But you can thrive, not just survive, in the rising interest rate storm if you think strategically about your fixed instruments.
- Most investors need reliable fixed income sources to protect against a downturn in the stock market.
- But, with the Fed tapering its bond-buying stimulus program, most expect interest rates to rise. That’s not great if you hold long-term Treasuries or corporate bonds.
- When interest rates move up, you have a bear market in bonds, something we haven’t experienced in over 30 years–and it may be hard to adapt our thinking.
- As a strategic investor, seek alternatives to long-maturity U.S. Treasuries and AAA-rated corporate bonds that aren’t as vulnerable to rising interest rates.
As many of you know, the Federal Reserve Board recently agreed to taper its bond-buying economic stimulus program. It’s something we’ve been expecting—some would say dreading–for a long time. It means the Fed thinks the economy’s recovered to the point that it can move forward on its own. That’s great for business and job seekers, but what does it mean for you and I as investors? Rising interest rates.
When interest rates rise, you have a bear market in bonds, which isn’t something we’ve experienced in over 30 years. But it’s a huge issue now because it’s really going to change direction. For instance, a 1-percent interest rate rise means that if you owned a 30-year Treasury bond, its value goes down by 19 percent. And if you owned a 10-year treasury, its value goes down by about 9 percent. If interest rates rise while you’re holding those long-term Treasuries to maturity, you’re potentially missing out on thousands of dollars a year in fixed income if you hold a $100,000 bond portfolio.
Strategic alternatives to Treasuries and AAA bonds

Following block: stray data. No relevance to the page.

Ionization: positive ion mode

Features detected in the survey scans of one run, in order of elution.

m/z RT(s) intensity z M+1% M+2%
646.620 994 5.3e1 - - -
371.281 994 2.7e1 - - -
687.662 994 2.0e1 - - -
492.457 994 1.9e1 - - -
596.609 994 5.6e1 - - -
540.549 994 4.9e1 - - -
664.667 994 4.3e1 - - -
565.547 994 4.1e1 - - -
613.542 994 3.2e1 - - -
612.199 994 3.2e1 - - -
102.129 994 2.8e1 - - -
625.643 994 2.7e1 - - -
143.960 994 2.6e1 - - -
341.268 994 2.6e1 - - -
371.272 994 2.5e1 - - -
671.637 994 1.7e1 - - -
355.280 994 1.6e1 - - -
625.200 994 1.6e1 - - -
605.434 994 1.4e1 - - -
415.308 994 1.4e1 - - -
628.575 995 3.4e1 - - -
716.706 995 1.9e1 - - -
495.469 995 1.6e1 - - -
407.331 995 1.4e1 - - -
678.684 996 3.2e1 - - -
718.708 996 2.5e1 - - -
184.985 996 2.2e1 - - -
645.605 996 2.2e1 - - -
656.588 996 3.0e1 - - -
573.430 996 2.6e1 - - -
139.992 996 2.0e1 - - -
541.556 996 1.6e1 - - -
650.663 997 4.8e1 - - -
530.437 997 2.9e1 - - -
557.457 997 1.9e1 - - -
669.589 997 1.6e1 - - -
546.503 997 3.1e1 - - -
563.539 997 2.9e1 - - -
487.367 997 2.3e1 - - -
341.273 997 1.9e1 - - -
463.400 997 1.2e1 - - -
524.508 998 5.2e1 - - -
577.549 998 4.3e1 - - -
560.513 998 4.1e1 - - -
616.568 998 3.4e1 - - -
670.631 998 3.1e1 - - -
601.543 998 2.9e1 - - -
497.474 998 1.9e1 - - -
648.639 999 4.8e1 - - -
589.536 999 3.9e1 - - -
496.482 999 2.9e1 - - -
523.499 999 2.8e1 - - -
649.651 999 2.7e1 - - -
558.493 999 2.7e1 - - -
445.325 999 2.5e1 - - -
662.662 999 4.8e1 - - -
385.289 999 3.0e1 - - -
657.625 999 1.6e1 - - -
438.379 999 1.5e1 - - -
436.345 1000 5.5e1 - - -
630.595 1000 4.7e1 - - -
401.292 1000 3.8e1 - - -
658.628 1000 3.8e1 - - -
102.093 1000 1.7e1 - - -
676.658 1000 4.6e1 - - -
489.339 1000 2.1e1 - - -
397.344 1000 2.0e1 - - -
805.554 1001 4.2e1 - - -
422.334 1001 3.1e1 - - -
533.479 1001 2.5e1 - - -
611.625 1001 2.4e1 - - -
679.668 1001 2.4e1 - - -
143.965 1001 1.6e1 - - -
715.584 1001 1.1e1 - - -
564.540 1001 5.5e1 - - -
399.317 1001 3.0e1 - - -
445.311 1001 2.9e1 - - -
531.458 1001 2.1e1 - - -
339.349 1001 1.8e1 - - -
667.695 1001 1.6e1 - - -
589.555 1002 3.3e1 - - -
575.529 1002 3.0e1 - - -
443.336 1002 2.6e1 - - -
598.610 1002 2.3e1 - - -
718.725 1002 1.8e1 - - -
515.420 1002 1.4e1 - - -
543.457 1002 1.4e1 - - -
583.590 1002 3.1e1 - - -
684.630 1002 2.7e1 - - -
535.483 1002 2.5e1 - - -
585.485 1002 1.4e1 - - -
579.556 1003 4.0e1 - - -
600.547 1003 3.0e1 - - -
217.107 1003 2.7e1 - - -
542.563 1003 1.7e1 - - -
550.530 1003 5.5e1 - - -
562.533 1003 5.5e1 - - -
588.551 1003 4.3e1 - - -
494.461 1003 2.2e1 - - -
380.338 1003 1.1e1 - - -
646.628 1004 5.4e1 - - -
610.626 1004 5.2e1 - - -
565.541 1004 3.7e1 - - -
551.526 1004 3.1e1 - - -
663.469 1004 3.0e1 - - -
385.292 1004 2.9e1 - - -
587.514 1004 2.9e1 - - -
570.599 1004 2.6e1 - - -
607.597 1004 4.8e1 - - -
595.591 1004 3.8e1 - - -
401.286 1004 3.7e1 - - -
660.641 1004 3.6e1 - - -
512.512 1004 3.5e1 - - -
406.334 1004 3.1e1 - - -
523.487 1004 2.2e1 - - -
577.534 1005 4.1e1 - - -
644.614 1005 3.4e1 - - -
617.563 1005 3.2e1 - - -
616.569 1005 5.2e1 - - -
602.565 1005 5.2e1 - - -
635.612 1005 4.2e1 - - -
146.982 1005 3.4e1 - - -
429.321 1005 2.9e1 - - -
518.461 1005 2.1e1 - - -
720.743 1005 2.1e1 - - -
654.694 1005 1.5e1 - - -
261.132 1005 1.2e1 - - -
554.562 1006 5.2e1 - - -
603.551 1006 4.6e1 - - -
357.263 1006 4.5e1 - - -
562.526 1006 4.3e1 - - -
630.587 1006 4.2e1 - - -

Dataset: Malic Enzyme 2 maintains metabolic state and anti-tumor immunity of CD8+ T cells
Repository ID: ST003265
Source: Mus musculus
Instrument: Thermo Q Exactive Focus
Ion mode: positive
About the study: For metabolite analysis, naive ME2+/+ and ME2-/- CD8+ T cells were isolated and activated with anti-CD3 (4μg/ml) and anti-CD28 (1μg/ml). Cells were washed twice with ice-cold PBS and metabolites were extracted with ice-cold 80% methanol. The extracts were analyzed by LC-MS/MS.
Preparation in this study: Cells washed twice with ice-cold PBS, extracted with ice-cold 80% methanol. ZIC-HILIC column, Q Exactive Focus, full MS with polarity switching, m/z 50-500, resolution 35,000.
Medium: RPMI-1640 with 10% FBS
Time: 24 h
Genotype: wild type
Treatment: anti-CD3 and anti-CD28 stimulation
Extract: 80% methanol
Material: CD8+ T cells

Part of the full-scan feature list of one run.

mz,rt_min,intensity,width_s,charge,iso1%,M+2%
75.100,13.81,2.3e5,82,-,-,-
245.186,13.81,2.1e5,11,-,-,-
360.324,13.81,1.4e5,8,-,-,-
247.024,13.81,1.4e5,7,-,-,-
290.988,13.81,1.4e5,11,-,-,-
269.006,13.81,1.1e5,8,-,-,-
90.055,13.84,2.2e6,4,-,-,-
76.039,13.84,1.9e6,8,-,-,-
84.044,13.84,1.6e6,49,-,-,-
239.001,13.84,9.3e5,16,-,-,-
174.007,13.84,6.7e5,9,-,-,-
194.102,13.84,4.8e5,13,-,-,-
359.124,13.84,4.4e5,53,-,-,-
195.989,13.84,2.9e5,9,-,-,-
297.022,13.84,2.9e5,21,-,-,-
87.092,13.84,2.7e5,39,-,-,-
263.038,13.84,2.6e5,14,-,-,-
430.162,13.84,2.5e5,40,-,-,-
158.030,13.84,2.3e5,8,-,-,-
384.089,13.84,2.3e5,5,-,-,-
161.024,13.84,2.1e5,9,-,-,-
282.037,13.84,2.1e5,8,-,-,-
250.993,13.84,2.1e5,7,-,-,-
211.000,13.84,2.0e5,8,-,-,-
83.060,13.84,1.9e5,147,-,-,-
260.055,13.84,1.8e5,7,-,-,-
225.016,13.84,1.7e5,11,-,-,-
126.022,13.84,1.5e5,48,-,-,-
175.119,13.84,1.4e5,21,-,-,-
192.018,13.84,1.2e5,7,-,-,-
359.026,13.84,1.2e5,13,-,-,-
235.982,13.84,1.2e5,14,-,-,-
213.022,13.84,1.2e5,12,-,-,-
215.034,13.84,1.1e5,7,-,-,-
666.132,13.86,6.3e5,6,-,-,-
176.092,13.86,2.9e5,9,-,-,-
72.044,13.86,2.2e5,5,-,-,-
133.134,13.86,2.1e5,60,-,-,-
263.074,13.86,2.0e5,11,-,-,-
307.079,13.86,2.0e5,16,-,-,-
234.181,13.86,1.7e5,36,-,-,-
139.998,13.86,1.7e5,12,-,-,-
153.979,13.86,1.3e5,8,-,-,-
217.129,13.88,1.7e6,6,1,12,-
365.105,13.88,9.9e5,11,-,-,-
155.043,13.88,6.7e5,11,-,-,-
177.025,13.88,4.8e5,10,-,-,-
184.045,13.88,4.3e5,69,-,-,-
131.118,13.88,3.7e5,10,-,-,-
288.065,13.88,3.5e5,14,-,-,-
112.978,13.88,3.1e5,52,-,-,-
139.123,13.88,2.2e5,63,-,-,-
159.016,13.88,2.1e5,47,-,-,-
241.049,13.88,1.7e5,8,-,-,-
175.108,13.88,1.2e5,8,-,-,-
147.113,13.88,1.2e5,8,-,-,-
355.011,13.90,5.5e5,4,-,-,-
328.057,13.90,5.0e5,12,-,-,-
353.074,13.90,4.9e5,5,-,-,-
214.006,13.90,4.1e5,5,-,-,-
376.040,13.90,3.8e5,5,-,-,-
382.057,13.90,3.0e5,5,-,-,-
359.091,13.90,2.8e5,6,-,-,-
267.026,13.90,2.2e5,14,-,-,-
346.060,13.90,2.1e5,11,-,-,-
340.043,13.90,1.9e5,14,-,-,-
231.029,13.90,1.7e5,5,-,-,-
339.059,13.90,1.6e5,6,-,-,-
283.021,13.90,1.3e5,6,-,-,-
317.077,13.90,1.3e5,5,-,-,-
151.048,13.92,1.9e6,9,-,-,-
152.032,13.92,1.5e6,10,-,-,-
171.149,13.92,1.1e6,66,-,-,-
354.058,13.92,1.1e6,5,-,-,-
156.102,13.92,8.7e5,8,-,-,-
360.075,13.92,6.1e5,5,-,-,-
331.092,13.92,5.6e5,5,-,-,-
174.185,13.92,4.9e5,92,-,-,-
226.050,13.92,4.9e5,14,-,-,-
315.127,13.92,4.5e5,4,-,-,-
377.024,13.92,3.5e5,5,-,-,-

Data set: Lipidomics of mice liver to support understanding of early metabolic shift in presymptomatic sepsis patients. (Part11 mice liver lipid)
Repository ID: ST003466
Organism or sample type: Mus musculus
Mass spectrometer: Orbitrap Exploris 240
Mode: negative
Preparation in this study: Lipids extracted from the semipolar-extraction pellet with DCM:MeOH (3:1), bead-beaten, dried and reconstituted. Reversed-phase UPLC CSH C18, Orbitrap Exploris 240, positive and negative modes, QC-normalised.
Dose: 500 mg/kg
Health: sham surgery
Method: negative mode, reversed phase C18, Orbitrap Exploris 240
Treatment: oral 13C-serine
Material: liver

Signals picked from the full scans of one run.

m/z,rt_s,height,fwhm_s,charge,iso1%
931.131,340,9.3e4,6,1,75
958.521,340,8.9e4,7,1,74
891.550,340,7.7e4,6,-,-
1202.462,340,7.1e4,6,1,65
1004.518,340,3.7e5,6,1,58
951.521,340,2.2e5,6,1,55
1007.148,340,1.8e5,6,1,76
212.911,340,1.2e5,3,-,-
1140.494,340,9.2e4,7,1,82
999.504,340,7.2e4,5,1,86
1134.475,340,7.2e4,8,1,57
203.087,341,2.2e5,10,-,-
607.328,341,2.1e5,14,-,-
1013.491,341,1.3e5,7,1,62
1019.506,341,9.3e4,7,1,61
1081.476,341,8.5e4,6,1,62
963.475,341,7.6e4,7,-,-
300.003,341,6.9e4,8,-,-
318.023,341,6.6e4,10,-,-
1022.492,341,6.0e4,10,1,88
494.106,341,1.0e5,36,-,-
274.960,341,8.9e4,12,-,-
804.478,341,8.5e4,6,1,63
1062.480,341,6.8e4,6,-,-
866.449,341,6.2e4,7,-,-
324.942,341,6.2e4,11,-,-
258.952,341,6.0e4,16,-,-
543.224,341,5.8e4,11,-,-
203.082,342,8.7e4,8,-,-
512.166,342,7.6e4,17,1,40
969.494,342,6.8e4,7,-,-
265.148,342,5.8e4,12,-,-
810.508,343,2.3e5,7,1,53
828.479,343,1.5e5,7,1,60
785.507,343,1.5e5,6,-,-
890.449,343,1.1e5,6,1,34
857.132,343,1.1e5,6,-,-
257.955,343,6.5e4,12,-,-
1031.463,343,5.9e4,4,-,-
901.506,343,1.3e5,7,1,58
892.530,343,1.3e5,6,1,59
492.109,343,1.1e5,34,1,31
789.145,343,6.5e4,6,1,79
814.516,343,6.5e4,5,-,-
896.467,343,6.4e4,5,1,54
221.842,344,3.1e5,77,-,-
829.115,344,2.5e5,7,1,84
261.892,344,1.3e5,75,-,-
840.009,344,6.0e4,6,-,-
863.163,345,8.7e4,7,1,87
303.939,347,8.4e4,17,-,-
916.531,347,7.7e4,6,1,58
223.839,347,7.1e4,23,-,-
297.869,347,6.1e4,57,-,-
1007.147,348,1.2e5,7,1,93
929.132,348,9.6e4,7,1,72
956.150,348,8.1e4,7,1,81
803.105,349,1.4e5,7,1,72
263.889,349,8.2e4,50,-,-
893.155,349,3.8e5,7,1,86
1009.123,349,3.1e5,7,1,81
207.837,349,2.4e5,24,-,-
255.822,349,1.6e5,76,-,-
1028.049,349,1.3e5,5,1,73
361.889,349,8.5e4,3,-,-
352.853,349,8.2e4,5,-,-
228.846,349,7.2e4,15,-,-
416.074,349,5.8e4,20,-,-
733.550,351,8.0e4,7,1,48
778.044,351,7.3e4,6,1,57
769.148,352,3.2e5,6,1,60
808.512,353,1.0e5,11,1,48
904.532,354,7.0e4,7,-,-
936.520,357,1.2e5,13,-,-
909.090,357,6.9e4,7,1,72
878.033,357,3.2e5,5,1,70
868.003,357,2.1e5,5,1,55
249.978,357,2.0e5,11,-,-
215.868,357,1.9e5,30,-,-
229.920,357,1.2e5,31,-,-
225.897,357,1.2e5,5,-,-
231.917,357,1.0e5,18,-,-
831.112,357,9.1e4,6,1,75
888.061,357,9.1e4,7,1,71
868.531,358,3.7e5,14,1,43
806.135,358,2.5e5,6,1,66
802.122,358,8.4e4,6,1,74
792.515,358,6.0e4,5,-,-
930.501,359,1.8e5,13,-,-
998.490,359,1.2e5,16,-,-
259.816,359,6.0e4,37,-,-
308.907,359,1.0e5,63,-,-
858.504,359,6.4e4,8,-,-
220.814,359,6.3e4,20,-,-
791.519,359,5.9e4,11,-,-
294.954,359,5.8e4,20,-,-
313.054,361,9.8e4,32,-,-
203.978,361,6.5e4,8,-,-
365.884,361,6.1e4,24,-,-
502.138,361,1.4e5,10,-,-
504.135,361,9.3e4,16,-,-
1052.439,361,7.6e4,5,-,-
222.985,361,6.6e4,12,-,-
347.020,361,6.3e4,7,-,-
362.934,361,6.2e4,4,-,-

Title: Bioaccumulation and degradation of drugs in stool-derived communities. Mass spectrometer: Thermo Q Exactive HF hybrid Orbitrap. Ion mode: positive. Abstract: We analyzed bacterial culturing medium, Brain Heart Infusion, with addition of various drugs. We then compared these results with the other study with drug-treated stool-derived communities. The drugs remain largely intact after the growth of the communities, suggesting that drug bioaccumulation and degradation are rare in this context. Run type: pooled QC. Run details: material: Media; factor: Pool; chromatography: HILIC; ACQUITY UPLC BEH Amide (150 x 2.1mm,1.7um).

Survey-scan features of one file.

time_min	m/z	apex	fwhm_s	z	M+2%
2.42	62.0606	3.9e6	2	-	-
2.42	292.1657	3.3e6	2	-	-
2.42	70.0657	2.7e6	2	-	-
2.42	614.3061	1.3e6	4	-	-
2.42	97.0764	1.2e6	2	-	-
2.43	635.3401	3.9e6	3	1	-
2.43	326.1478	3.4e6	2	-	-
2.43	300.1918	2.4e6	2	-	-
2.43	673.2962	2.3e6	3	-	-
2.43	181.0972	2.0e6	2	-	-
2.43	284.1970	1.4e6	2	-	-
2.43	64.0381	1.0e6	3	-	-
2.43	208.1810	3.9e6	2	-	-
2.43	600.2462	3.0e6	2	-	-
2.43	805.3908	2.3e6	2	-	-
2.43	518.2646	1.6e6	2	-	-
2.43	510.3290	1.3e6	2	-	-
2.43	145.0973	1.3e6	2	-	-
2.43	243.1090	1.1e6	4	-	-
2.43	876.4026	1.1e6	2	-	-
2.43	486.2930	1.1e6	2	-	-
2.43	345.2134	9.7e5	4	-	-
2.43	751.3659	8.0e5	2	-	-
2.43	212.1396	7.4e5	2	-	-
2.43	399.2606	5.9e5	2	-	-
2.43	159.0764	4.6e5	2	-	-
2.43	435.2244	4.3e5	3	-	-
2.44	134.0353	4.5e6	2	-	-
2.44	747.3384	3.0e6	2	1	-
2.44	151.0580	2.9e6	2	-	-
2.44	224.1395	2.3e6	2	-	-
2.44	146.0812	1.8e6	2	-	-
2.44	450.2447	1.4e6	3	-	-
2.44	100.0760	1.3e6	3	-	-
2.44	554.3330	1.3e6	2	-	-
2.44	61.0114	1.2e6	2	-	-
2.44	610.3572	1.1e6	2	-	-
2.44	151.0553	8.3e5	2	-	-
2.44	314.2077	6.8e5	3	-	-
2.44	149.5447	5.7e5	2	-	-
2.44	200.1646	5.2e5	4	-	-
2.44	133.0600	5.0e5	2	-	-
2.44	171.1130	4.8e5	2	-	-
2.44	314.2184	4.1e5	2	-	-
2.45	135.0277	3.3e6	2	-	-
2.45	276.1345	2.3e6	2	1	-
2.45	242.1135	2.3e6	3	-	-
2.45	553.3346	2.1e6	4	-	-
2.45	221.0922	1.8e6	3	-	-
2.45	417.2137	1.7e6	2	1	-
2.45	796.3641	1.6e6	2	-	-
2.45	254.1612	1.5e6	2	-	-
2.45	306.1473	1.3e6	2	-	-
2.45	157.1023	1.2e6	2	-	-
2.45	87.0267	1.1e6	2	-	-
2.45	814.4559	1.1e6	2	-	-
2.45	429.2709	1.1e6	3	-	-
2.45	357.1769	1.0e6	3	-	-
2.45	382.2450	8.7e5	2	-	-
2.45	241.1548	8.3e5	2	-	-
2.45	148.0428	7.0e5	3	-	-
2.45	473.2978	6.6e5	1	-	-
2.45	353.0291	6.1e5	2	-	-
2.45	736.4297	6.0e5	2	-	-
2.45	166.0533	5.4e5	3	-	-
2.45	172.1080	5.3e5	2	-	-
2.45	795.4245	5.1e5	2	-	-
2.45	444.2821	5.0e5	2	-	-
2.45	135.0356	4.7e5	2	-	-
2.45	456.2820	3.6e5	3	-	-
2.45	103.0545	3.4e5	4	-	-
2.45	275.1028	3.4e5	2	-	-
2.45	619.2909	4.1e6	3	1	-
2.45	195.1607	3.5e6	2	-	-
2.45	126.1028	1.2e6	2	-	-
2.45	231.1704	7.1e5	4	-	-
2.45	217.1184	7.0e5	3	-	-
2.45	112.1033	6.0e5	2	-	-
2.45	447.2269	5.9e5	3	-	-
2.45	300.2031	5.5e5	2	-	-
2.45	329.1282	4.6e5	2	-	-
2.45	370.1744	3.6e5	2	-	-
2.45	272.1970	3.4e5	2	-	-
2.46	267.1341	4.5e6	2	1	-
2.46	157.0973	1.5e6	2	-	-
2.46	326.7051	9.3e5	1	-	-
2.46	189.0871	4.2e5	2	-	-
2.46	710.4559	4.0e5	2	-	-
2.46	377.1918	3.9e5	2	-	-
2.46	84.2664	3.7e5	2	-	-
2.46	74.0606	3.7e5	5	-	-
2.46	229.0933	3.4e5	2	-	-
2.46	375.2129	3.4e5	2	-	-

Obviously you want to avoid this. So, we’re talking about really changing the portfolios that we hold relative to the fixed-income part—not the stock market part, which is even more volatile than the bond market. For instance, there are other areas to invest in for fixed income such as floating rate instruments, mortgage-backed securities, high-yield bonds, and debt from emerging and international markets.
Why consider these? They have shorter maturities than long treasuries or AAA-rated corporate bonds and thus aren’t as vulnerable to rising interest rates in the short-term. And you want part of your portfolio to be in these “debt instruments” to protect yourself from a big stock market downturn. So, this transition is happening right now and you want to review your portfolio to see if you’re positioned strategically to take advantage of what is coming down the line.
If you are holding interest-rate sensitive instruments, you’ll want to talk to your counsel about making the changes we’ve discussed. If you don’t have counsel to advise you on fixed income, give us a call. We’re happy to help.
So until next time, enjoy. Gary
For additional reading on bear market bonds, check out this NY Times article by Bill Gross.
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